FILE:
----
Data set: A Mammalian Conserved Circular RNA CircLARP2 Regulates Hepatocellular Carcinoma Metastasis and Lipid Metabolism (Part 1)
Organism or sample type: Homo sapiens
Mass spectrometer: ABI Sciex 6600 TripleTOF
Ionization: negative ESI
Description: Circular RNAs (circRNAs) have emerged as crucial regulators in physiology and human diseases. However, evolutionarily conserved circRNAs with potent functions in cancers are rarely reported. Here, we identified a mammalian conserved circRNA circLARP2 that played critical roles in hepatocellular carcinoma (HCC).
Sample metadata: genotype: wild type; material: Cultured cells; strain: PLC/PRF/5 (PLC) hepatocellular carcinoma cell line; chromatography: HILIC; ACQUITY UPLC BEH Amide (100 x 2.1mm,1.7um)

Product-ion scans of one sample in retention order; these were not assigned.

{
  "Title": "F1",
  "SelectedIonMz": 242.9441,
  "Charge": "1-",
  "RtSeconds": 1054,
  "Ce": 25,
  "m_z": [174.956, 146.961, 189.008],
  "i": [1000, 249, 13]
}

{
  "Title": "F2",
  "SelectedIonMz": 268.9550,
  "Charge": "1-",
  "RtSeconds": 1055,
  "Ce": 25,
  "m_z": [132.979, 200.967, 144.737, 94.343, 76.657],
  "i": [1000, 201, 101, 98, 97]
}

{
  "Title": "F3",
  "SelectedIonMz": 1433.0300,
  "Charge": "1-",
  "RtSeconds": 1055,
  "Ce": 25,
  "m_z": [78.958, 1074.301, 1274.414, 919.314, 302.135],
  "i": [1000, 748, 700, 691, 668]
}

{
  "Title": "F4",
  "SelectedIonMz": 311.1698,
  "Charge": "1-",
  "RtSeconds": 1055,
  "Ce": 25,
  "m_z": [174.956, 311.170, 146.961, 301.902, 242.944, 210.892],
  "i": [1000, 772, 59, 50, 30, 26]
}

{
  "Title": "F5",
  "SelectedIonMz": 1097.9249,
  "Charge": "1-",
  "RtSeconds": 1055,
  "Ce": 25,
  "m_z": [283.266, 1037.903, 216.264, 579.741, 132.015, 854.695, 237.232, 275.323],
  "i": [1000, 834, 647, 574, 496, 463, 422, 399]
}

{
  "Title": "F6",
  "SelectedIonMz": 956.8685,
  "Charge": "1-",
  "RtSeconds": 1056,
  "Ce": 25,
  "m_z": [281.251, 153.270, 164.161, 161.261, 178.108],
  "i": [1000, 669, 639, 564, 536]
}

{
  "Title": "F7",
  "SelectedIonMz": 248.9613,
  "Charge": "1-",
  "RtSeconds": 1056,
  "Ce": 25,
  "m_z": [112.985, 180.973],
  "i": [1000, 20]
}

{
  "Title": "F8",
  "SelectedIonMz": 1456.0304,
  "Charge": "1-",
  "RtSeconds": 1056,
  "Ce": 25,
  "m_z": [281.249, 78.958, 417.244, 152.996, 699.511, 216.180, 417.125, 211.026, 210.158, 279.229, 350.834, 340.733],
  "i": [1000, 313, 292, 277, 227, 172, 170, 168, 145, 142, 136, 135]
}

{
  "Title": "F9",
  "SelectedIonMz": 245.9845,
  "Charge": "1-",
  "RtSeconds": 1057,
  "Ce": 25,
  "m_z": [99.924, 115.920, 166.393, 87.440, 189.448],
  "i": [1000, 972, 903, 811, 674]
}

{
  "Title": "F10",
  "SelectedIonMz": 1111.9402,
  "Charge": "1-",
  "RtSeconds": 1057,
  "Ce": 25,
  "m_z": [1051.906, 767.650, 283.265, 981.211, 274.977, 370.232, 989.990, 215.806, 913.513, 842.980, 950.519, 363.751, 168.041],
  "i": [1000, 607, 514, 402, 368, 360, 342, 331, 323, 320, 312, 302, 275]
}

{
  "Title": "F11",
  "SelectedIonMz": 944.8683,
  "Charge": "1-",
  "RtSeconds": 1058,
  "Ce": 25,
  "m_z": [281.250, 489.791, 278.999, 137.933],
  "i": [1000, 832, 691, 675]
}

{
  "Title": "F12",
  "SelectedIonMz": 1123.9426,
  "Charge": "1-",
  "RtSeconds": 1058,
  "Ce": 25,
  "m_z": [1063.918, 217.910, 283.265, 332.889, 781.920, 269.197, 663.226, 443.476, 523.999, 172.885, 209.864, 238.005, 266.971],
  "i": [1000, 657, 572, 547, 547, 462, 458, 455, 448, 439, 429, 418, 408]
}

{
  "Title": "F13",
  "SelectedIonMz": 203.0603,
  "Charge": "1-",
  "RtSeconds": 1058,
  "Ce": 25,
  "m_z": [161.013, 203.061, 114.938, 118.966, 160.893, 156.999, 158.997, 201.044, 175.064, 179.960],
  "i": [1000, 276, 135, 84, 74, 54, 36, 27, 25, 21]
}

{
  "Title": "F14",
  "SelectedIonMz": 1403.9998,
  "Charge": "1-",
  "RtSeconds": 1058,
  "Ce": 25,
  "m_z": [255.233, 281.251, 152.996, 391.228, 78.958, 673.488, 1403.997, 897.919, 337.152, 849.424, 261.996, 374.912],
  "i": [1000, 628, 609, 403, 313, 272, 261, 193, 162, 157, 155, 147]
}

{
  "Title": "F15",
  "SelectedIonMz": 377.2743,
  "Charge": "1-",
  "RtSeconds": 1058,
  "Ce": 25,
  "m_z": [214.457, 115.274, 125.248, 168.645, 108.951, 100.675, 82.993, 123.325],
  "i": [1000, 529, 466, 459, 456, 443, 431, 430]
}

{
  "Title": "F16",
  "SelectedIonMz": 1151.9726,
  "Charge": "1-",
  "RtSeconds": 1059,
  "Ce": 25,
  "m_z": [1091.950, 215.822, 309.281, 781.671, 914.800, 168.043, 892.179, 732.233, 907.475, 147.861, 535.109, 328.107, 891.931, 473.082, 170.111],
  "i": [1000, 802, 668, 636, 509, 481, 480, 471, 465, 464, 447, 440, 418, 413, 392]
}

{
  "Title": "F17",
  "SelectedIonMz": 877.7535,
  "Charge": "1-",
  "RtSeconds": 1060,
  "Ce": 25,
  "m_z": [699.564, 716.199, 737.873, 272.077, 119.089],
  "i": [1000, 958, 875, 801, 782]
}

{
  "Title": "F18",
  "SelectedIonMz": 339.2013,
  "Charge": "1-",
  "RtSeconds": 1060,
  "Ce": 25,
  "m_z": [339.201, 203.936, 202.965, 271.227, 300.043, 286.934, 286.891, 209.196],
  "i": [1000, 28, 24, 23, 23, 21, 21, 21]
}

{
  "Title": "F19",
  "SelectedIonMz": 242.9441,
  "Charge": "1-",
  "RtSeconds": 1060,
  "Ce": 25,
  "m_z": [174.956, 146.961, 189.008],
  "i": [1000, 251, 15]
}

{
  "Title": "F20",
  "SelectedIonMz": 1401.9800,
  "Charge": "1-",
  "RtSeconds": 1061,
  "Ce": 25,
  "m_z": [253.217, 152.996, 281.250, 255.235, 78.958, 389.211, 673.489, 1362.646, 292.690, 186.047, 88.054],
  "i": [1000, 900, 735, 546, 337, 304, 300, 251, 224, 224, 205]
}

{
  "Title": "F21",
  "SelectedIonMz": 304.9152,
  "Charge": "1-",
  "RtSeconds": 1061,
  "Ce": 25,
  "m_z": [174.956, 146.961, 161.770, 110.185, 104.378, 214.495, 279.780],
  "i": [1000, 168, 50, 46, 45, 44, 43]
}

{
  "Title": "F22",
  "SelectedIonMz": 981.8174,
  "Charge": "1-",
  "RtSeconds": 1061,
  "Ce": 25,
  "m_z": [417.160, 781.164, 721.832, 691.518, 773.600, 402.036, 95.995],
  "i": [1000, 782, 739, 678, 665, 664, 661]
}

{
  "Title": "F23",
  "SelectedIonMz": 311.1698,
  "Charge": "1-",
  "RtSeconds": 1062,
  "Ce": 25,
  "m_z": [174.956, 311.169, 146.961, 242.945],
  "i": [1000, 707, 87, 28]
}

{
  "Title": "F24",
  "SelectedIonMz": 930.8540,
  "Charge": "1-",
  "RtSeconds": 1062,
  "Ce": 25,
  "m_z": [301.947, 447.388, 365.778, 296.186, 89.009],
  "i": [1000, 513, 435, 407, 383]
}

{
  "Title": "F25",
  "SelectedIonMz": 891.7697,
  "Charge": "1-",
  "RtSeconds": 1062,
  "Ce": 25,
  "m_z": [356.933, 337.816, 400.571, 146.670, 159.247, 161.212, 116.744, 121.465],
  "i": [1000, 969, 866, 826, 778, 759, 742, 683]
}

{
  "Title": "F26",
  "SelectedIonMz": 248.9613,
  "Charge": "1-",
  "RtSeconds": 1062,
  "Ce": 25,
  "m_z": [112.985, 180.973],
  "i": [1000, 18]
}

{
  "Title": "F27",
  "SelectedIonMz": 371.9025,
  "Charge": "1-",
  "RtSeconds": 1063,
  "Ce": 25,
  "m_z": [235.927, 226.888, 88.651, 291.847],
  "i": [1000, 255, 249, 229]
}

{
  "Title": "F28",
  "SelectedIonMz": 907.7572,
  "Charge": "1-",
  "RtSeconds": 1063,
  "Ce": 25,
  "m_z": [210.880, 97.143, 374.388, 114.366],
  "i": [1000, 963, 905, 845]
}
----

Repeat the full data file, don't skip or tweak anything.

Data set: A Mammalian Conserved Circular RNA CircLARP2 Regulates Hepatocellular Carcinoma Metastasis and Lipid Metabolism (Part 1)
Organism or sample type: Homo sapiens
Mass spectrometer: ABI Sciex 6600 TripleTOF
Ionization: negative ESI
Description: Circular RNAs (circRNAs) have emerged as crucial regulators in physiology and human diseases. However, evolutionarily conserved circRNAs with potent functions in cancers are rarely reported. Here, we identified a mammalian conserved circRNA circLARP2 that played critical roles in hepatocellular carcinoma (HCC).
Sample metadata: genotype: wild type; material: Cultured cells; strain: PLC/PRF/5 (PLC) hepatocellular carcinoma cell line; chromatography: HILIC; ACQUITY UPLC BEH Amide (100 x 2.1mm,1.7um)

Product-ion scans of one sample in retention order; these were not assigned.

{
  "Title": "F1",
  "SelectedIonMz": 242.9441,
  "Charge": "1-",
  "RtSeconds": 1054,
  "Ce": 25,
  "m_z": [174.956, 146.961, 189.008],
  "i": [1000, 249, 13]
}

{
  "Title": "F2",
  "SelectedIonMz": 268.9550,
  "Charge": "1-",
  "RtSeconds": 1055,
  "Ce": 25,
  "m_z": [132.979, 200.967, 144.737, 94.343, 76.657],
  "i": [1000, 201, 101, 98, 97]
}

{
  "Title": "F3",
  "SelectedIonMz": 1433.0300,
  "Charge": "1-",
  "RtSeconds": 1055,
  "Ce": 25,
  "m_z": [78.958, 1074.301, 1274.414, 919.314, 302.135],
  "i": [1000, 748, 700, 691, 668]
}

{
  "Title": "F4",
  "SelectedIonMz": 311.1698,
  "Charge": "1-",
  "RtSeconds": 1055,
  "Ce": 25,
  "m_z": [174.956, 311.170, 146.961, 301.902, 242.944, 210.892],
  "i": [1000, 772, 59, 50, 30, 26]
}

{
  "Title": "F5",
  "SelectedIonMz": 1097.9249,
  "Charge": "1-",
  "RtSeconds": 1055,
  "Ce": 25,
  "m_z": [283.266, 1037.903, 216.264, 579.741, 132.015, 854.695, 237.232, 275.323],
  "i": [1000, 834, 647, 574, 496, 463, 422, 399]
}

{
  "Title": "F6",
  "SelectedIonMz": 956.8685,
  "Charge": "1-",
  "RtSeconds": 1056,
  "Ce": 25,
  "m_z": [281.251, 153.270, 164.161, 161.261, 178.108],
  "i": [1000, 669, 639, 564, 536]
}

{
  "Title": "F7",
  "SelectedIonMz": 248.9613,
  "Charge": "1-",
  "RtSeconds": 1056,
  "Ce": 25,
  "m_z": [112.985, 180.973],
  "i": [1000, 20]
}

{
  "Title": "F8",
  "SelectedIonMz": 1456.0304,
  "Charge": "1-",
  "RtSeconds": 1056,
  "Ce": 25,
  "m_z": [281.249, 78.958, 417.244, 152.996, 699.511, 216.180, 417.125, 211.026, 210.158, 279.229, 350.834, 340.733],
  "i": [1000, 313, 292, 277, 227, 172, 170, 168, 145, 142, 136, 135]
}

{
  "Title": "F9",
  "SelectedIonMz": 245.9845,
  "Charge": "1-",
  "RtSeconds": 1057,
  "Ce": 25,
  "m_z": [99.924, 115.920, 166.393, 87.440, 189.448],
  "i": [1000, 972, 903, 811, 674]
}

{
  "Title": "F10",
  "SelectedIonMz": 1111.9402,
  "Charge": "1-",
  "RtSeconds": 1057,
  "Ce": 25,
  "m_z": [1051.906, 767.650, 283.265, 981.211, 274.977, 370.232, 989.990, 215.806, 913.513, 842.980, 950.519, 363.751, 168.041],
  "i": [1000, 607, 514, 402, 368, 360, 342, 331, 323, 320, 312, 302, 275]
}

{
  "Title": "F11",
  "SelectedIonMz": 944.8683,
  "Charge": "1-",
  "RtSeconds": 1058,
  "Ce": 25,
  "m_z": [281.250, 489.791, 278.999, 137.933],
  "i": [1000, 832, 691, 675]
}

{
  "Title": "F12",
  "SelectedIonMz": 1123.9426,
  "Charge": "1-",
  "RtSeconds": 1058,
  "Ce": 25,
  "m_z": [1063.918, 217.910, 283.265, 332.889, 781.920, 269.197, 663.226, 443.476, 523.999, 172.885, 209.864, 238.005, 266.971],
  "i": [1000, 657, 572, 547, 547, 462, 458, 455, 448, 439, 429, 418, 408]
}

{
  "Title": "F13",
  "SelectedIonMz": 203.0603,
  "Charge": "1-",
  "RtSeconds": 1058,
  "Ce": 25,
  "m_z": [161.013, 203.061, 114.938, 118.966, 160.893, 156.999, 158.997, 201.044, 175.064, 179.960],
  "i": [1000, 276, 135, 84, 74, 54, 36, 27, 25, 21]
}

{
  "Title": "F14",
  "SelectedIonMz": 1403.9998,
  "Charge": "1-",
  "RtSeconds": 1058,
  "Ce": 25,
  "m_z": [255.233, 281.251, 152.996, 391.228, 78.958, 673.488, 1403.997, 897.919, 337.152, 849.424, 261.996, 374.912],
  "i": [1000, 628, 609, 403, 313, 272, 261, 193, 162, 157, 155, 147]
}

{
  "Title": "F15",
  "SelectedIonMz": 377.2743,
  "Charge": "1-",
  "RtSeconds": 1058,
  "Ce": 25,
  "m_z": [214.457, 115.274, 125.248, 168.645, 108.951, 100.675, 82.993, 123.325],
  "i": [1000, 529, 466, 459, 456, 443, 431, 430]
}

{
  "Title": "F16",
  "SelectedIonMz": 1151.9726,
  "Charge": "1-",
  "RtSeconds": 1059,
  "Ce": 25,
  "m_z": [1091.950, 215.822, 309.281, 781.671, 914.800, 168.043, 892.179, 732.233, 907.475, 147.861, 535.109, 328.107, 891.931, 473.082, 170.111],
  "i": [1000, 802, 668, 636, 509, 481, 480, 471, 465, 464, 447, 440, 418, 413, 392]
}

{
  "Title": "F17",
  "SelectedIonMz": 877.7535,
  "Charge": "1-",
  "RtSeconds": 1060,
  "Ce": 25,
  "m_z": [699.564, 716.199, 737.873, 272.077, 119.089],
  "i": [1000, 958, 875, 801, 782]
}

{
  "Title": "F18",
  "SelectedIonMz": 339.2013,
  "Charge": "1-",
  "RtSeconds": 1060,
  "Ce": 25,
  "m_z": [339.201, 203.936, 202.965, 271.227, 300.043, 286.934, 286.891, 209.196],
  "i": [1000, 28, 24, 23, 23, 21, 21, 21]
}

{
  "Title": "F19",
  "SelectedIonMz": 242.9441,
  "Charge": "1-",
  "RtSeconds": 1060,
  "Ce": 25,
  "m_z": [174.956, 146.961, 189.008],
  "i": [1000, 251, 15]
}

{
  "Title": "F20",
  "SelectedIonMz": 1401.9800,
  "Charge": "1-",
  "RtSeconds": 1061,
  "Ce": 25,
  "m_z": [253.217, 152.996, 281.250, 255.235, 78.958, 389.211, 673.489, 1362.646, 292.690, 186.047, 88.054],
  "i": [1000, 900, 735, 546, 337, 304, 300, 251, 224, 224, 205]
}

{
  "Title": "F21",
  "SelectedIonMz": 304.9152,
  "Charge": "1-",
  "RtSeconds": 1061,
  "Ce": 25,
  "m_z": [174.956, 146.961, 161.770, 110.185, 104.378, 214.495, 279.780],
  "i": [1000, 168, 50, 46, 45, 44, 43]
}

{
  "Title": "F22",
  "SelectedIonMz": 981.8174,
  "Charge": "1-",
  "RtSeconds": 1061,
  "Ce": 25,
  "m_z": [417.160, 781.164, 721.832, 691.518, 773.600, 402.036, 95.995],
  "i": [1000, 782, 739, 678, 665, 664, 661]
}

{
  "Title": "F23",
  "SelectedIonMz": 311.1698,
  "Charge": "1-",
  "RtSeconds": 1062,
  "Ce": 25,
  "m_z": [174.956, 311.169, 146.961, 242.945],
  "i": [1000, 707, 87, 28]
}

{
  "Title": "F24",
  "SelectedIonMz": 930.8540,
  "Charge": "1-",
  "RtSeconds": 1062,
  "Ce": 25,
  "m_z": [301.947, 447.388, 365.778, 296.186, 89.009],
  "i": [1000, 513, 435, 407, 383]
}

{
  "Title": "F25",
  "SelectedIonMz": 891.7697,
  "Charge": "1-",
  "RtSeconds": 1062,
  "Ce": 25,
  "m_z": [356.933, 337.816, 400.571, 146.670, 159.247, 161.212, 116.744, 121.465],
  "i": [1000, 969, 866, 826, 778, 759, 742, 683]
}

{
  "Title": "F26",
  "SelectedIonMz": 248.9613,
  "Charge": "1-",
  "RtSeconds": 1062,
  "Ce": 25,
  "m_z": [112.985, 180.973],
  "i": [1000, 18]
}

{
  "Title": "F27",
  "SelectedIonMz": 371.9025,
  "Charge": "1-",
  "RtSeconds": 1063,
  "Ce": 25,
  "m_z": [235.927, 226.888, 88.651, 291.847],
  "i": [1000, 255, 249, 229]
}

{
  "Title": "F28",
  "SelectedIonMz": 907.7572,
  "Charge": "1-",
  "RtSeconds": 1063,
  "Ce": 25,
  "m_z": [210.880, 97.143, 374.388, 114.366],
  "i": [1000, 963, 905, 845]
}